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India's Alipay or WeChat Pay Could Be a Young Private Bank or Progressive NBFC

In many parts of the world, tech companies (TechFins and FinTechs) are beginning to dominate the FinTech scene except India. BATs (Baidu, Alibaba and Tencent) and Internet finance in China dominate the market now. PayPal (Braintree and Venmo), Stripe and the likes of Prosper/Lending Club/Sofi have made serious inroads in the US although not to the same extent as China where internet finance cos have more customers than traditional banks in some segments.

India is a bit different though. In FinTech, we see that everyone happily agreeing with everybody but what we need to do is to feel under the covers. FinTech is looking very different in India and the leader(s) that will emerge might surprise you. In this article, I take a contrarian view on FinTech here and analyze why young private progressive banks might not be so far behind as we usually think.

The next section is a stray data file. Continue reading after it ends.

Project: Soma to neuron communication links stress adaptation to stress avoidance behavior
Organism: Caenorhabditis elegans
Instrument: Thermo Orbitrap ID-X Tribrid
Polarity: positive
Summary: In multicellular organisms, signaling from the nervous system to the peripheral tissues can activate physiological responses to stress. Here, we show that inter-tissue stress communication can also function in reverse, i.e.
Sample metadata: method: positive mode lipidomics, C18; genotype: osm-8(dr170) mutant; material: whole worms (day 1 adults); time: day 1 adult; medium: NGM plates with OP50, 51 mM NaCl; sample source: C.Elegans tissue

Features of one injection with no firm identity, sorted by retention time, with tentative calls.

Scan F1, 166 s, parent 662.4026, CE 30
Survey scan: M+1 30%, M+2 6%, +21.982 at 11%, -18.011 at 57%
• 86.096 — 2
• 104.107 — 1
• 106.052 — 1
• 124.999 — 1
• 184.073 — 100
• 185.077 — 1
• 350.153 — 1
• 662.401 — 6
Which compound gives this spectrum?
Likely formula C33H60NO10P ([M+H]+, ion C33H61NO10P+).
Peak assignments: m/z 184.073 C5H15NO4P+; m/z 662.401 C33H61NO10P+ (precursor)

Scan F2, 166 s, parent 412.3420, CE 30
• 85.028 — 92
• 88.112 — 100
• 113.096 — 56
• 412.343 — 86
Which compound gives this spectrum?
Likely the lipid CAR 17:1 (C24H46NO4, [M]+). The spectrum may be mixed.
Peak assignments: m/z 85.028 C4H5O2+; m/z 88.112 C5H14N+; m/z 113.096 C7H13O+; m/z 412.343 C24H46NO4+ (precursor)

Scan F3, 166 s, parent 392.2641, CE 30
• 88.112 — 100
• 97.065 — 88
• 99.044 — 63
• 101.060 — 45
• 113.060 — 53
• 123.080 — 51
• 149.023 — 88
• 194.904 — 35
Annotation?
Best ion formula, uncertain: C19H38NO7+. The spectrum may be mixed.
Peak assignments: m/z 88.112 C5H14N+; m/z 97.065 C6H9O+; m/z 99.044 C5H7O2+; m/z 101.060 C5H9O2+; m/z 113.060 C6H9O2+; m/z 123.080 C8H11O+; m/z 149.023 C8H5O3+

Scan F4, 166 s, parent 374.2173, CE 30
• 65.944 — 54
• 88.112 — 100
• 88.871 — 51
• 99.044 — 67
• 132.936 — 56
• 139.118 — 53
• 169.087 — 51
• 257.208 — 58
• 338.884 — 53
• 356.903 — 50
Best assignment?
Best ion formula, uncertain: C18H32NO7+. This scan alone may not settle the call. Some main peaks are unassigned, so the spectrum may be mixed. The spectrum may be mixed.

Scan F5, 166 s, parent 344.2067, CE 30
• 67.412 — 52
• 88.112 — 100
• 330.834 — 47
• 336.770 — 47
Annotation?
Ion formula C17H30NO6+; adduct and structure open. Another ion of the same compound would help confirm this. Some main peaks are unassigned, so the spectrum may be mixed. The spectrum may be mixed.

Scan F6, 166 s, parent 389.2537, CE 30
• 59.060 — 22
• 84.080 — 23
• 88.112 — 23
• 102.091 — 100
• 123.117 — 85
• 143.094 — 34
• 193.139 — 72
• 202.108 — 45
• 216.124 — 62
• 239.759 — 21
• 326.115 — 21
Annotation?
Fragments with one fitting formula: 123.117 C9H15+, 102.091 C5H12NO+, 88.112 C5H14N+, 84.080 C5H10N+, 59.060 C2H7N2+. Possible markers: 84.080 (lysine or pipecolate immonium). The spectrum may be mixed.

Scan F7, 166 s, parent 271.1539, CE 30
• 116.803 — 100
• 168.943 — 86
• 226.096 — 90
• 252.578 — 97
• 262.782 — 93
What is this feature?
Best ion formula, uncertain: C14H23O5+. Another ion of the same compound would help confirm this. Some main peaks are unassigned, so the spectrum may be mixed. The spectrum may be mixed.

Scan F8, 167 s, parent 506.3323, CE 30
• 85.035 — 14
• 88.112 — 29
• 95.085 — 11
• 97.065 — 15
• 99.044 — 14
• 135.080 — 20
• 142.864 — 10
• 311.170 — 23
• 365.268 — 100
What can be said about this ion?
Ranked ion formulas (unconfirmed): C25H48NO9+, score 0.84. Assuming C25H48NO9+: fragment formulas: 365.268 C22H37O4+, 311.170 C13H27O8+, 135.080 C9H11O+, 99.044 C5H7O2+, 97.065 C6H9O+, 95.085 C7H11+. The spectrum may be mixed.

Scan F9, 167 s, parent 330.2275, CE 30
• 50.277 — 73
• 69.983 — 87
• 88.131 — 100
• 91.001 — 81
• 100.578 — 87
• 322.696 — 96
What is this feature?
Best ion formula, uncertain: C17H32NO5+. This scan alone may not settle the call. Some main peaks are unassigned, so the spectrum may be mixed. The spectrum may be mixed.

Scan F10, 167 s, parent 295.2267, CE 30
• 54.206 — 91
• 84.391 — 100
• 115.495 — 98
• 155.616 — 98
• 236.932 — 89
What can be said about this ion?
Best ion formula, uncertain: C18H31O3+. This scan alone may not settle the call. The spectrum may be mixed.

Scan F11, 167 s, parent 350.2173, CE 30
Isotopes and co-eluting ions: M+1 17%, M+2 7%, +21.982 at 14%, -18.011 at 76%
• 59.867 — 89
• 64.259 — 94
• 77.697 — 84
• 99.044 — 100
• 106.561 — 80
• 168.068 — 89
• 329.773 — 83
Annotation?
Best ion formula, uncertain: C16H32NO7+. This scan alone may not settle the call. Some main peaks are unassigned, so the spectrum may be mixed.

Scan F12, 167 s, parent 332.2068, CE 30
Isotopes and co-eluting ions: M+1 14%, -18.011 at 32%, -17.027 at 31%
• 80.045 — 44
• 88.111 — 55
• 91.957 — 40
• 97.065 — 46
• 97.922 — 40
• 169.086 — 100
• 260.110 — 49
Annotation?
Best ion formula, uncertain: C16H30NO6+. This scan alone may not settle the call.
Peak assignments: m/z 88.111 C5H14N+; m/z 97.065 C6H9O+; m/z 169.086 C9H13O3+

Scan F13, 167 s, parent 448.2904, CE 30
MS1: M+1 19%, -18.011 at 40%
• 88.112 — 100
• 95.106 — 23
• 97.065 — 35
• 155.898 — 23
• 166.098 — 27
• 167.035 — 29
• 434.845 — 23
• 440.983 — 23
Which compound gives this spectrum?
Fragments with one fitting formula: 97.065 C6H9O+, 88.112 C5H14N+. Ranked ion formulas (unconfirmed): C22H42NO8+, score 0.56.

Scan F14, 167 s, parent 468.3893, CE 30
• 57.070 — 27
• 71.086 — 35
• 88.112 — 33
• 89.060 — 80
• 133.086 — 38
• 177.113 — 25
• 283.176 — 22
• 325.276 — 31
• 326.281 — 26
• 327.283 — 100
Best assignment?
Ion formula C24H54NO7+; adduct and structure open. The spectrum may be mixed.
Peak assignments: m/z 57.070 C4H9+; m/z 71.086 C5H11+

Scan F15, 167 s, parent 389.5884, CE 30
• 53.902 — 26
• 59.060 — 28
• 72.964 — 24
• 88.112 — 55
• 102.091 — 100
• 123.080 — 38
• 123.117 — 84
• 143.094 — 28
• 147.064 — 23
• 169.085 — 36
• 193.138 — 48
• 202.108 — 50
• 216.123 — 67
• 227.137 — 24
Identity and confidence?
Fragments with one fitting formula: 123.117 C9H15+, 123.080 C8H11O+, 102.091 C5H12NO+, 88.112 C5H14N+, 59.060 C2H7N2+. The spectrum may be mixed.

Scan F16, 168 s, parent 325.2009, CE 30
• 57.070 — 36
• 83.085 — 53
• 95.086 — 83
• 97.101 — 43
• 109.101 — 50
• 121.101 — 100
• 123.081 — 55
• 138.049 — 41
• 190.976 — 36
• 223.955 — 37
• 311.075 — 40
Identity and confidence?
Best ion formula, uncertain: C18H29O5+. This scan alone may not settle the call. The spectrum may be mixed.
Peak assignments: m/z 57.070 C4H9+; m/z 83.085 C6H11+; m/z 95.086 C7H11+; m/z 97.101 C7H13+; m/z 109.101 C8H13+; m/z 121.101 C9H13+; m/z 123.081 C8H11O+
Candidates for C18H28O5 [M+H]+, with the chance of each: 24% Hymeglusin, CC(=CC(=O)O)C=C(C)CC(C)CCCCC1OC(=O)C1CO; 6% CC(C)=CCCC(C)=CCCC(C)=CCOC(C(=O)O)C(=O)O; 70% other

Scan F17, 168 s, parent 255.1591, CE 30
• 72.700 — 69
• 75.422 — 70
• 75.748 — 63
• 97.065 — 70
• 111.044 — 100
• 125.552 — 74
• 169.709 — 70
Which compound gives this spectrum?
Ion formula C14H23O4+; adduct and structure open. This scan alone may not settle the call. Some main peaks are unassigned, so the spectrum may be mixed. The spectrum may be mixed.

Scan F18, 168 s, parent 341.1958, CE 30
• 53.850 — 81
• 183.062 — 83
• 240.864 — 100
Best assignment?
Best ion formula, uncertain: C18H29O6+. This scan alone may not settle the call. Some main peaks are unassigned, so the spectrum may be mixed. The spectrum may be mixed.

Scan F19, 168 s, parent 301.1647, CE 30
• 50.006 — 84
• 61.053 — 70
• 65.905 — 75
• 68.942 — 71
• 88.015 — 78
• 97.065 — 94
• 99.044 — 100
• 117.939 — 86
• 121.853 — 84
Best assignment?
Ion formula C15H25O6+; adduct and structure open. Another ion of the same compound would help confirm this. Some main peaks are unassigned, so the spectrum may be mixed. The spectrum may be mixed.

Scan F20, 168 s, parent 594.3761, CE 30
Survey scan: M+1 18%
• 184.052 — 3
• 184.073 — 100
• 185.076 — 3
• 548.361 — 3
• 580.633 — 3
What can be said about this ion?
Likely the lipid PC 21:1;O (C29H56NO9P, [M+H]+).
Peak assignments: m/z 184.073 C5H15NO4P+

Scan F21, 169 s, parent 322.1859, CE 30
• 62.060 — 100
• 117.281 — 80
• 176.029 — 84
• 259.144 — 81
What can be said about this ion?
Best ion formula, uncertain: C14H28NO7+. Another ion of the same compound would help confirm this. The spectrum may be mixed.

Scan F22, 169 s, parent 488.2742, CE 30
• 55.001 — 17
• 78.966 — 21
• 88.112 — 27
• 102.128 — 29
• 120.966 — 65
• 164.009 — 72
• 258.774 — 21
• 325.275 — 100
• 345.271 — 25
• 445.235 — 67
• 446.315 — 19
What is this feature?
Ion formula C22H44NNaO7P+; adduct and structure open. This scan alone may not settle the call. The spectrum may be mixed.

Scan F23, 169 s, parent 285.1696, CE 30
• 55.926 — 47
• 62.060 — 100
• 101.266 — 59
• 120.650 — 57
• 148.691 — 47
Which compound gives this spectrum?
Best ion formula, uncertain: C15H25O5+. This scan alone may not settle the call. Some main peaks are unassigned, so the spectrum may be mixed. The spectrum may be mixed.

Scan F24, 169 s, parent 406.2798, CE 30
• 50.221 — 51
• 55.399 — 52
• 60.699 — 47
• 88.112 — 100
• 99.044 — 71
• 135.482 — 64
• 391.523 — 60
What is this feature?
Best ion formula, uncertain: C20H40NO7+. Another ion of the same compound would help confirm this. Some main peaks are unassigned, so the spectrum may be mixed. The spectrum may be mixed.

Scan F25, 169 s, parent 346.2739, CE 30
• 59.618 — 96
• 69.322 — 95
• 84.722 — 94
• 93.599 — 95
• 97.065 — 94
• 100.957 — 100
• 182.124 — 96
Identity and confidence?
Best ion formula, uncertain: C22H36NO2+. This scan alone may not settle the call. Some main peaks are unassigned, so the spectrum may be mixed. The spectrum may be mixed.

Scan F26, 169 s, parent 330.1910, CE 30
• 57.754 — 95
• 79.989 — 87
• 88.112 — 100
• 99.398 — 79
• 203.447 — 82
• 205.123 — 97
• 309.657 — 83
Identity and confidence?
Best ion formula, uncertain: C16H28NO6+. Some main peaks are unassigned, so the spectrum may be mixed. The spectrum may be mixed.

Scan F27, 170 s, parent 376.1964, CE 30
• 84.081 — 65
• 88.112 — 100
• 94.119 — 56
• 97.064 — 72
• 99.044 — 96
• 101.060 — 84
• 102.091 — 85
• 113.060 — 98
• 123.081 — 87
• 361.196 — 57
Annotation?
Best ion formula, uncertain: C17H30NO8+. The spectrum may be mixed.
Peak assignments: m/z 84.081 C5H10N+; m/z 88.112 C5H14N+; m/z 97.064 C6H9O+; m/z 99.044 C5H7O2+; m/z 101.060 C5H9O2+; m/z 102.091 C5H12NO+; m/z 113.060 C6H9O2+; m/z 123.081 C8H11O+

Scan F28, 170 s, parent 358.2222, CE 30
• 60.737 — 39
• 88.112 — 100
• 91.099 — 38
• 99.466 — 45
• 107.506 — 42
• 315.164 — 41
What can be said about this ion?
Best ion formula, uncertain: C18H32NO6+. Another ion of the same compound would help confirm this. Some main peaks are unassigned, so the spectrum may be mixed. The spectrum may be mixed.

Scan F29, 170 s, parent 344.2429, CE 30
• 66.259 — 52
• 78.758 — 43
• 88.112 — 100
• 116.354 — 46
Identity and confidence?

Tech as public goods

The Western world was different where proprietary systems were built in financial services and they proliferated over last so many years. India is following more of an App Store model – this is open innovation at a massive scale with interoperability built in. And this is available to the banks.

The financial rewiring in India has been a top-down process, led by visionaries like Nandan Nilekani and driven by government and central bodies like UIDAI and NPCI. India stack is public goods – not done the Alibaba way or Tencent (WeChat) where the keys to the kingdom are held by a few large players. Aadhaar and the keys to create new financial services experiences are available to everyone. And therefore, young private banks in India have a better chance than their peers around the world. As India (and many nations) is moving towards non-card payments, the NPCI, IMPS and UPI type of systems have become important weapons for these private banks.

Younger banks with less legacy

The source of funds would always be your bank account and so that is very important in India (and I would argue elsewhere as well). As you go from India (tier 1 cities) to Bharat (tier 2/3/4 and villages), you will see that non-banks have a challenge with managing trust. So that brings us back to banks. One thing to note is that in contrast to developed markets, Indian private sector banks are relatively younger ( ...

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